The positive effect provoked by Bmi1 knockdown is confirmed mechanistically (for both αMHC and cTnT expression) as early as three days after cotransduction, and is efficient when the vector is introduced early in iCM reprogramming (three days before or after MGT transduction). The data also suggest that Bmi1 suppresses iCM generation independently of its role in regulating its downstream effectors involved in cell proliferation (p16Ink4a, p19Arf and p53). Together with the catalytic ring finger proteins Ring1A and Ring1B, Bmi1 inhibits target gene expression through monoubiquitination of histone H2A at lysine 119 (H2AK119ub), either dependent on or independent of the PCR2 complex. Direct target analysis during iCM reprogramming found strong Bmi1 binding peaks at the regulatory regions of critical cardiogenic genes in unreprogrammed fibroblasts; these binding sites overlapped with H3K4me3 (epigenetic active mark) or H3K27me3 (repressive mark)-occupied sites. ChIP-qPCR experiments (chromatin immunoprecipitation-quantitative real-time PCR) showed that these Bmi1-bound cardiac loci were also co-occupied by H2AK119ub, Ring1B and Ezh2 (a key component of the PRC2 complex), suggesting a repressive chromatin state. Following Bmi1 depletion, H2AK119ub was completely removed and H3K4me3 levels were moderately increased at the cardiogenic loci. All these results strongly suggest that the increase in epigenetic active marks and the reduction in epigenetic repressive marks correlate with Bmi1 knockdown and derepression of cardiogenic gene expression, to promote iCM yield and maturation.

Bmi1 was previously found necessary for reprogramming iPSC (5), and Bmi1 expression is one of the shared features of many adult stem cell compartments (6). It is thus logical to hypothesize that Bmi1 expression is relevant for maintaining multipotent precursors, but its downregulation must be critical for bypassing this stage, thus facilitating the onset of differentiation and maturation programs (at least for iCM). Importantly, these effects are cell type and reprogramming type specific, not only for Bmi1 but also for other author-tested epigenetic regulatory factors like Plu1, suggesting functional redundancy and compensation between epigenetic complexes.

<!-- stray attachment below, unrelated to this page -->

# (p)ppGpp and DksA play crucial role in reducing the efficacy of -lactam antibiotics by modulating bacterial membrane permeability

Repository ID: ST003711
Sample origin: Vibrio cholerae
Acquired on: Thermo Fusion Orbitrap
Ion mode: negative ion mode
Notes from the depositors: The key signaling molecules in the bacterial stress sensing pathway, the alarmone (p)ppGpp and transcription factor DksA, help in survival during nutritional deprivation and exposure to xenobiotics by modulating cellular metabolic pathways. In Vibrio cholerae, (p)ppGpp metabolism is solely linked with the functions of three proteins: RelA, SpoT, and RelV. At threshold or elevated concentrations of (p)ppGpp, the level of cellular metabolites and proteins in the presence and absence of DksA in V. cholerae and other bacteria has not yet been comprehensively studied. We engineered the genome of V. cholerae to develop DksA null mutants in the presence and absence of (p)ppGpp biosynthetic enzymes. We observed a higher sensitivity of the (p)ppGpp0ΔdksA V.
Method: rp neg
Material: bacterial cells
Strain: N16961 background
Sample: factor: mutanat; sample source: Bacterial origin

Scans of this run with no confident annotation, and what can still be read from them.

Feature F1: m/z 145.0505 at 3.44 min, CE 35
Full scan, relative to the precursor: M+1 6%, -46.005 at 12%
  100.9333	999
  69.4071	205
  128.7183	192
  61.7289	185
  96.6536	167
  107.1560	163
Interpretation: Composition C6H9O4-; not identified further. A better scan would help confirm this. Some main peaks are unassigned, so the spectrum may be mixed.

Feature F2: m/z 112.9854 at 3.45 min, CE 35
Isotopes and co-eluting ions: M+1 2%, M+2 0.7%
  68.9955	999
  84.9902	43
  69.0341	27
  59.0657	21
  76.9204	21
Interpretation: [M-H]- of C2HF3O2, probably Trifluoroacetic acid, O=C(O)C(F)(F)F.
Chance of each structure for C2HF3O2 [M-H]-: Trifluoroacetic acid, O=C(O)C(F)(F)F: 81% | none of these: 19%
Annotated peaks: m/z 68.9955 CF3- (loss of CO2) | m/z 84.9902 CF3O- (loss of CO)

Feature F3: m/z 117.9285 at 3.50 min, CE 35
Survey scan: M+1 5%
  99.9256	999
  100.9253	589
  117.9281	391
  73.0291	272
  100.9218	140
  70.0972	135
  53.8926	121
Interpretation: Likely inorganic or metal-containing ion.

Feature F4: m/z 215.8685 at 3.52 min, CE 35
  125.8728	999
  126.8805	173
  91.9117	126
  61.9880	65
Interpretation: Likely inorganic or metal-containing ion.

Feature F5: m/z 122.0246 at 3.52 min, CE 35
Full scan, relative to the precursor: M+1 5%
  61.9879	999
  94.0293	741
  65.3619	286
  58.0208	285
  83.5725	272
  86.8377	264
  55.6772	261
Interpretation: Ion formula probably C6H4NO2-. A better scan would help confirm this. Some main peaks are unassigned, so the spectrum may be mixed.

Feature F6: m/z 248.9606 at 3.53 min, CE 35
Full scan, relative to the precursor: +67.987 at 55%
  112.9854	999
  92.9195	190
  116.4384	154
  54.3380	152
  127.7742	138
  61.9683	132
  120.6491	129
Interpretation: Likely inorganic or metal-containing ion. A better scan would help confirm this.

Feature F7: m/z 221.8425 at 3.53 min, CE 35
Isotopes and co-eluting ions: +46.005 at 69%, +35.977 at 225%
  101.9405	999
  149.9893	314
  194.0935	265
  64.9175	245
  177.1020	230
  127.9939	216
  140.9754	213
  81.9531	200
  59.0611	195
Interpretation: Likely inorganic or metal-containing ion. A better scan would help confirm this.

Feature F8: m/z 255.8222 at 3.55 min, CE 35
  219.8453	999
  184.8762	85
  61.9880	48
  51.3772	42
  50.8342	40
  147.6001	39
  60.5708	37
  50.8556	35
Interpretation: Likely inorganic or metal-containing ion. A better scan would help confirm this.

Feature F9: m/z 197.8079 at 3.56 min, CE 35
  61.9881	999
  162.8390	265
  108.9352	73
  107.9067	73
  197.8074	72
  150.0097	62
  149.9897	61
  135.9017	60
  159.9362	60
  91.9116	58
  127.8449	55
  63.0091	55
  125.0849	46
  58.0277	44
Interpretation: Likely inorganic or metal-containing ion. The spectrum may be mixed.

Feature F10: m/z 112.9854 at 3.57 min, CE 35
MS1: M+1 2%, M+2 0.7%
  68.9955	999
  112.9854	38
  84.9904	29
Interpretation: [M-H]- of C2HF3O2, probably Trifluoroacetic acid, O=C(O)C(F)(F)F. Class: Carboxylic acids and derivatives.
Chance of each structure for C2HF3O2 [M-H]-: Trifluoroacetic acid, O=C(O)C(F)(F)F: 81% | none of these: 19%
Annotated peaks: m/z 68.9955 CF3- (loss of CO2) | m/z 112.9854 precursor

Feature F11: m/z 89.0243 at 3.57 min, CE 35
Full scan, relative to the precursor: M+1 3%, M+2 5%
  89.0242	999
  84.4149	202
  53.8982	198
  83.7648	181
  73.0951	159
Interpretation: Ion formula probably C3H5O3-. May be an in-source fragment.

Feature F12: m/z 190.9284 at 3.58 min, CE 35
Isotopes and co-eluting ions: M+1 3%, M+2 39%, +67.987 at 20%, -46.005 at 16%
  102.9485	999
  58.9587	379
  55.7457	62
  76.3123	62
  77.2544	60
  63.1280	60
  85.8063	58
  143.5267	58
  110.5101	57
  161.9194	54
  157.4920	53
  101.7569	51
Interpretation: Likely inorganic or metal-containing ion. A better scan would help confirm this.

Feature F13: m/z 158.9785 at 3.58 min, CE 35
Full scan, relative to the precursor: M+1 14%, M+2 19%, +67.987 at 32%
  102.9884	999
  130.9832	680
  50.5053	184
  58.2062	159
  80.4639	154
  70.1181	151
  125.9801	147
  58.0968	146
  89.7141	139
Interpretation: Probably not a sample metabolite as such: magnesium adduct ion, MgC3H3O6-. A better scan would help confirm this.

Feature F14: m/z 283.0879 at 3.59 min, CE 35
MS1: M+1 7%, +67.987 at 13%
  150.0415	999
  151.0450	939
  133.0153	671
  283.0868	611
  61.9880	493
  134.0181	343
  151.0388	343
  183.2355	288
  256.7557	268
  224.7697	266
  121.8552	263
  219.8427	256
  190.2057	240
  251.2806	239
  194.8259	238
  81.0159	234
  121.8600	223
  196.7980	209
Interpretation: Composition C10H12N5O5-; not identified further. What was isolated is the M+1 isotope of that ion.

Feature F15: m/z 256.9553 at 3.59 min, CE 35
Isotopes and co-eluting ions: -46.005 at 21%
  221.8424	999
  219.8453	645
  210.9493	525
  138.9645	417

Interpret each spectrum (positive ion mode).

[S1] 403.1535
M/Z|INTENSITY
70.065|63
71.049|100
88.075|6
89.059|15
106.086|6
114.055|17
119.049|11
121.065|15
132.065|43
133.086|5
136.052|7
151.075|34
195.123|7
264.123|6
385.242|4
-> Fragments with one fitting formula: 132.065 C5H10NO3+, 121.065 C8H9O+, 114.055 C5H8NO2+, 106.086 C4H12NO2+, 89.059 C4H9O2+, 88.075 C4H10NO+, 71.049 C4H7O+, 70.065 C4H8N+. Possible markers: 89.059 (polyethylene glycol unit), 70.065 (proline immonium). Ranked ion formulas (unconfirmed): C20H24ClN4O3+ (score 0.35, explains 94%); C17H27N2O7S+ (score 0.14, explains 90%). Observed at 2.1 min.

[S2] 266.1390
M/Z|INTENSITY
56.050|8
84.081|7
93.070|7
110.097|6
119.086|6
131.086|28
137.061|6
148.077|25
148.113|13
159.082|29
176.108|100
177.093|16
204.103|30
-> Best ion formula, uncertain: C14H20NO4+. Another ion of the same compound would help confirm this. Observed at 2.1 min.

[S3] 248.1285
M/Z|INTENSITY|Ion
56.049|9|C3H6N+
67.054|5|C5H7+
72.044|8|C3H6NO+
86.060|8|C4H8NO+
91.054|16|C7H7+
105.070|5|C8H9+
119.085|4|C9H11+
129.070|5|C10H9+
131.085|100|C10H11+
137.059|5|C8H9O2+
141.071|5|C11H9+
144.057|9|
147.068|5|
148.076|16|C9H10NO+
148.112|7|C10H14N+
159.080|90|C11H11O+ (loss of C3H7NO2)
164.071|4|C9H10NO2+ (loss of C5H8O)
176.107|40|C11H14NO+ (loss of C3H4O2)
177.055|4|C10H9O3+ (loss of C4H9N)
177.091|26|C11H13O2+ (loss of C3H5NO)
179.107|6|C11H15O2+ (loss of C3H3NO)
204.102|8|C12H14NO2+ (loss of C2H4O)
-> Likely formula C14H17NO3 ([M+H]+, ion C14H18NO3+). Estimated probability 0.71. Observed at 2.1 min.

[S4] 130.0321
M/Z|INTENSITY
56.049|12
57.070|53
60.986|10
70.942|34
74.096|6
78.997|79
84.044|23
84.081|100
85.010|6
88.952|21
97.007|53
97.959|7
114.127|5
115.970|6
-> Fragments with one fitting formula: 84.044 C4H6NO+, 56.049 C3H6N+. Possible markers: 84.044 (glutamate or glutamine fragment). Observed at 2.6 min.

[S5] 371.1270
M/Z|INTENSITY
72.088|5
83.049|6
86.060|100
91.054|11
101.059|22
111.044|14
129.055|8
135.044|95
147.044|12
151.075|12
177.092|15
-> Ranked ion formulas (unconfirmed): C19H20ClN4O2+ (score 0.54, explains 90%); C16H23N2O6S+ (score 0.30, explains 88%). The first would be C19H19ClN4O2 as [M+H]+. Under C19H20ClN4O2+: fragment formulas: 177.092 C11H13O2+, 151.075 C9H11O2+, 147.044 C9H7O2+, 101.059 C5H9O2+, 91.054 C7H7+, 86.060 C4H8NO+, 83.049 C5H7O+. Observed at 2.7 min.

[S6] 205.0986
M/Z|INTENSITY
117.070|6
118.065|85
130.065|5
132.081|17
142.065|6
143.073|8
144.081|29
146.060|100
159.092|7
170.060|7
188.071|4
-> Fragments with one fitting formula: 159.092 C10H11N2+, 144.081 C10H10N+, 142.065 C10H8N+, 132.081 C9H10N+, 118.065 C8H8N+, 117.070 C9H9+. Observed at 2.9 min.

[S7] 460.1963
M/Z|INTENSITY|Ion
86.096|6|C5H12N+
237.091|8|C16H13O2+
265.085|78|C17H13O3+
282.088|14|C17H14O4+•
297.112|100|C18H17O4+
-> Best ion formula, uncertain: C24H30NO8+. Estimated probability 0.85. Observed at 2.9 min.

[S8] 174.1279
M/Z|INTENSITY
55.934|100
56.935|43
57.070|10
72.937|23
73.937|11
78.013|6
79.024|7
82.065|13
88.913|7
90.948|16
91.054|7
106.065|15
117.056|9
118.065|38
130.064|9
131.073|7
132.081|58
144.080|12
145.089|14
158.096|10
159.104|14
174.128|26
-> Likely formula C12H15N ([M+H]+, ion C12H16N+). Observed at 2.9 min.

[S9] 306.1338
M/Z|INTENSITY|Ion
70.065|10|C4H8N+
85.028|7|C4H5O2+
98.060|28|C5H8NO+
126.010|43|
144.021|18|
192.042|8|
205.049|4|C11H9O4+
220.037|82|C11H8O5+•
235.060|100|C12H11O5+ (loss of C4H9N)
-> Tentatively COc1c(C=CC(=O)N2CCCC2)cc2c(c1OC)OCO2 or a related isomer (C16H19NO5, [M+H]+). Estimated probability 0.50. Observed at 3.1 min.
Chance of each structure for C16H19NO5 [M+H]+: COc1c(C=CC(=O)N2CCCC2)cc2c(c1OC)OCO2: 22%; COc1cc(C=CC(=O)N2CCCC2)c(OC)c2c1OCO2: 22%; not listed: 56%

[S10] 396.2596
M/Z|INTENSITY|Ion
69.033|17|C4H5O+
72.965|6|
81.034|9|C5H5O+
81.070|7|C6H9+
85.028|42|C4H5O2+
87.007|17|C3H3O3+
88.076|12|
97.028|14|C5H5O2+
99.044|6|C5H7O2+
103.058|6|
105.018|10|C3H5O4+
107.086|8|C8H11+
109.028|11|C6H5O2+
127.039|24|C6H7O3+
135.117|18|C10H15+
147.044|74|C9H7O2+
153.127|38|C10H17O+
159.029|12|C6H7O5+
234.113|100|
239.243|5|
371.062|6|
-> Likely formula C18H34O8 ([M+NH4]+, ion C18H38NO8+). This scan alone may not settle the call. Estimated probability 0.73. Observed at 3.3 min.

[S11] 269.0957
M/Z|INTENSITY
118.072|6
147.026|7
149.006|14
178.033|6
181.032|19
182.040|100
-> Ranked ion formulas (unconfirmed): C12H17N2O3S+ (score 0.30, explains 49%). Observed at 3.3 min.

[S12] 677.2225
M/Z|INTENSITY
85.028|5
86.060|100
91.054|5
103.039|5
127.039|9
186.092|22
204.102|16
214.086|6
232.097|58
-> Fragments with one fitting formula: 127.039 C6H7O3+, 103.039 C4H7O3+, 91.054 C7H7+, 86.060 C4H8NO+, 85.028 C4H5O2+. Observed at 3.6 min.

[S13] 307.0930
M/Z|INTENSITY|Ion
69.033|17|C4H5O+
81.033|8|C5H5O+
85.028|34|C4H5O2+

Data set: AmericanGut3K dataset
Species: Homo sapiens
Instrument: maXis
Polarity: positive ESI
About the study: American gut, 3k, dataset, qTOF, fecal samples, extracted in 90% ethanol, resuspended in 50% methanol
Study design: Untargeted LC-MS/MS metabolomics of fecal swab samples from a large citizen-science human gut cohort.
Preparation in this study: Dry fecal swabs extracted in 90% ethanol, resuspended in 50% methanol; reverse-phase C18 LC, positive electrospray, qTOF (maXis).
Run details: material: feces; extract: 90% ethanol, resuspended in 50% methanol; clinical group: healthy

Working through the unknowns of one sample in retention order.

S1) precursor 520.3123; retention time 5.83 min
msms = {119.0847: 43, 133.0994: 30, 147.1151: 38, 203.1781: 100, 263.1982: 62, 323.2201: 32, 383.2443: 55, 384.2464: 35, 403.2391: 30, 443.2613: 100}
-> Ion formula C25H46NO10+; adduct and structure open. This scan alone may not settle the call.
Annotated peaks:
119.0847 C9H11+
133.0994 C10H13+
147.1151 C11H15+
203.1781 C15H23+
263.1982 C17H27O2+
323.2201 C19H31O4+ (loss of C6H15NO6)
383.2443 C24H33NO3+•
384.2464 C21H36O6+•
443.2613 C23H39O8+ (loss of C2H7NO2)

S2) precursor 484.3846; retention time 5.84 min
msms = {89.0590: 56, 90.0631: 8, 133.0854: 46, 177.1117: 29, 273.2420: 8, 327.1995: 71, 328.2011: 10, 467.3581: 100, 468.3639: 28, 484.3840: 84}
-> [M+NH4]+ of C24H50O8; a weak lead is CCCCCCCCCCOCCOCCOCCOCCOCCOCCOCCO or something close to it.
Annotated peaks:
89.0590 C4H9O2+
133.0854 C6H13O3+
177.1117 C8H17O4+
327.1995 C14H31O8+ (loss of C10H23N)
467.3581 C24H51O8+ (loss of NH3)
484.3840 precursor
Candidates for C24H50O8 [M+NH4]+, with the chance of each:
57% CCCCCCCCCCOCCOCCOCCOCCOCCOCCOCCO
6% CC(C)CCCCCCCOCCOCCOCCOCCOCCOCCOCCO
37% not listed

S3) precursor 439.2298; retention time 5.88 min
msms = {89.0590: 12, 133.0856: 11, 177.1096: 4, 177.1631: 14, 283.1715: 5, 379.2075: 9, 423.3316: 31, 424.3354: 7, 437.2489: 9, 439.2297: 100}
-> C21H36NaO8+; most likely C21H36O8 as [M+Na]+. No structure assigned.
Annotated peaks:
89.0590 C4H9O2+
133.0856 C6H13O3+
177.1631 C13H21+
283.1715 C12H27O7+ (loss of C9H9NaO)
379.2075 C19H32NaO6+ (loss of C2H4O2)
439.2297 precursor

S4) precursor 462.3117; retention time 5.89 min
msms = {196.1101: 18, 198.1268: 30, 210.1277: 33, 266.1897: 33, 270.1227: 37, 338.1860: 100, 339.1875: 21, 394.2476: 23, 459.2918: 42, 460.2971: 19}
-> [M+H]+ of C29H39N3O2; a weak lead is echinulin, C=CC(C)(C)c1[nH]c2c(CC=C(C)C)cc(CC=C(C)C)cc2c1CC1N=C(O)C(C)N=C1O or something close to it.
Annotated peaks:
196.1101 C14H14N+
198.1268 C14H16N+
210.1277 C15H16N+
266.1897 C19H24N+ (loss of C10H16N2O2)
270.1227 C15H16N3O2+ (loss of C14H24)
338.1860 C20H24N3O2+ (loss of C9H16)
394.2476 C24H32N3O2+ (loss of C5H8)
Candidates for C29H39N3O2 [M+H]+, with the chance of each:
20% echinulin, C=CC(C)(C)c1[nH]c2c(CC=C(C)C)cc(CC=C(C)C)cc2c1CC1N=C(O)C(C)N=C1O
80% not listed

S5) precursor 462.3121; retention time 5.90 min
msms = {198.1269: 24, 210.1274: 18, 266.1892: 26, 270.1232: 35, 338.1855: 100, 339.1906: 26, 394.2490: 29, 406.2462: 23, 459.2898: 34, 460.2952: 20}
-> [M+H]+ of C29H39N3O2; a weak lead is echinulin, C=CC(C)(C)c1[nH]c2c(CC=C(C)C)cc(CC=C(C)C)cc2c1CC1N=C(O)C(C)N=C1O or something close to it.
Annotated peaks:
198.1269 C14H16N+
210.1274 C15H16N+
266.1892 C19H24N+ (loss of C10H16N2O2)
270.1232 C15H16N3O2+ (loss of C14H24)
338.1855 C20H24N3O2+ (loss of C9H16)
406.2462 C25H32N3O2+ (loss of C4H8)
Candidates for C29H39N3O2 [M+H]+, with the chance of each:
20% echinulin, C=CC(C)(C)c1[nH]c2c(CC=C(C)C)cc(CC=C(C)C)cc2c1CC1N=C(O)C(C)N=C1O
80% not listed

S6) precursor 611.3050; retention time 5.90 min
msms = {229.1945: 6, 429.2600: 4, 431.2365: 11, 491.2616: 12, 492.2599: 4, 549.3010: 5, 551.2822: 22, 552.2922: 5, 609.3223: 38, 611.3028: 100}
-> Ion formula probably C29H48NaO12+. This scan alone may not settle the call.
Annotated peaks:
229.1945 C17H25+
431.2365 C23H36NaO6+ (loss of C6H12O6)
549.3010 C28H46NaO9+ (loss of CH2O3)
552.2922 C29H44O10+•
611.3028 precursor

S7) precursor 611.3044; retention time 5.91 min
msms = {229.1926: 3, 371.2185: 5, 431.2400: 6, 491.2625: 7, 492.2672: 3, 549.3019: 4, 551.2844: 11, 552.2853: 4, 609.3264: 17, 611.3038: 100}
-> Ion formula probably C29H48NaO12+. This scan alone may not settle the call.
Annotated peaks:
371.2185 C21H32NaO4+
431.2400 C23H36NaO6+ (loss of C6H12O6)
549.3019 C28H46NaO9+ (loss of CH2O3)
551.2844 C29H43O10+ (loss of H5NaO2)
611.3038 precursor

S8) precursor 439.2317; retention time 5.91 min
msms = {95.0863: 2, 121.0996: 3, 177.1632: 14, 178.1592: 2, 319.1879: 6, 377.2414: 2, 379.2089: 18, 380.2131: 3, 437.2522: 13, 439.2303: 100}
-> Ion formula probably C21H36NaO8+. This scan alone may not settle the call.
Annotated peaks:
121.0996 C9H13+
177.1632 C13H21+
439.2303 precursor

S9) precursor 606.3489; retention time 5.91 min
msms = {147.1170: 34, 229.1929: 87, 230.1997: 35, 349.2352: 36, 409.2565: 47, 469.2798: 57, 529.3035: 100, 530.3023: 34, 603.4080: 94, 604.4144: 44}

In conclusion, Zhou et al. (3) establishes that there is an essential epigenetic barrier for efficient, direct reprogramming of fibroblast to iCM, in which Bmi1 is a central element. As the authors discuss, given the functional conservation of many epigenetic regulators between mouse and man, it is likely that removing similar epigenetic barriers in human fibroblasts will lead to improved efficiency of human iCM generation, which must be further evaluated in clinical studies. The authors are to be congratulated for adding a new and exciting dimension to the area of genetic reprogramming.


Acknowledgements

D Herrero is a fellow from the Spanish Ministry of Economy and Competitiveness (BES-2013-062612). The study was supported by funding from the European Commission (HEALTH-2009_242038) and by grants from the Spanish Ministry of Science and Innovation (SAF2015-70882-R) and the Instituto de Salud Carlos III (RETICS-RD12/0019/0018) to A Bernad.


Footnote

Conflicts of Interest: The authors have no conflicts of interest to declare.

Comment on: Zhou Y, Wang L, Vaseghi HR, et al. Bmi1 is a key epigenetic barrier to direct cardiac reprogramming. Cell Stem Cell 2016;18:382-95.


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doi: 10.21037/sci.2016.07.05
Cite this article as: Herrero D, Bernad A. Bmi1-mediated epigenetic signature acts as a critical barrier for direct reprogramming to mature cardiomyocytes. Stem Cell Investig 2016;3:28.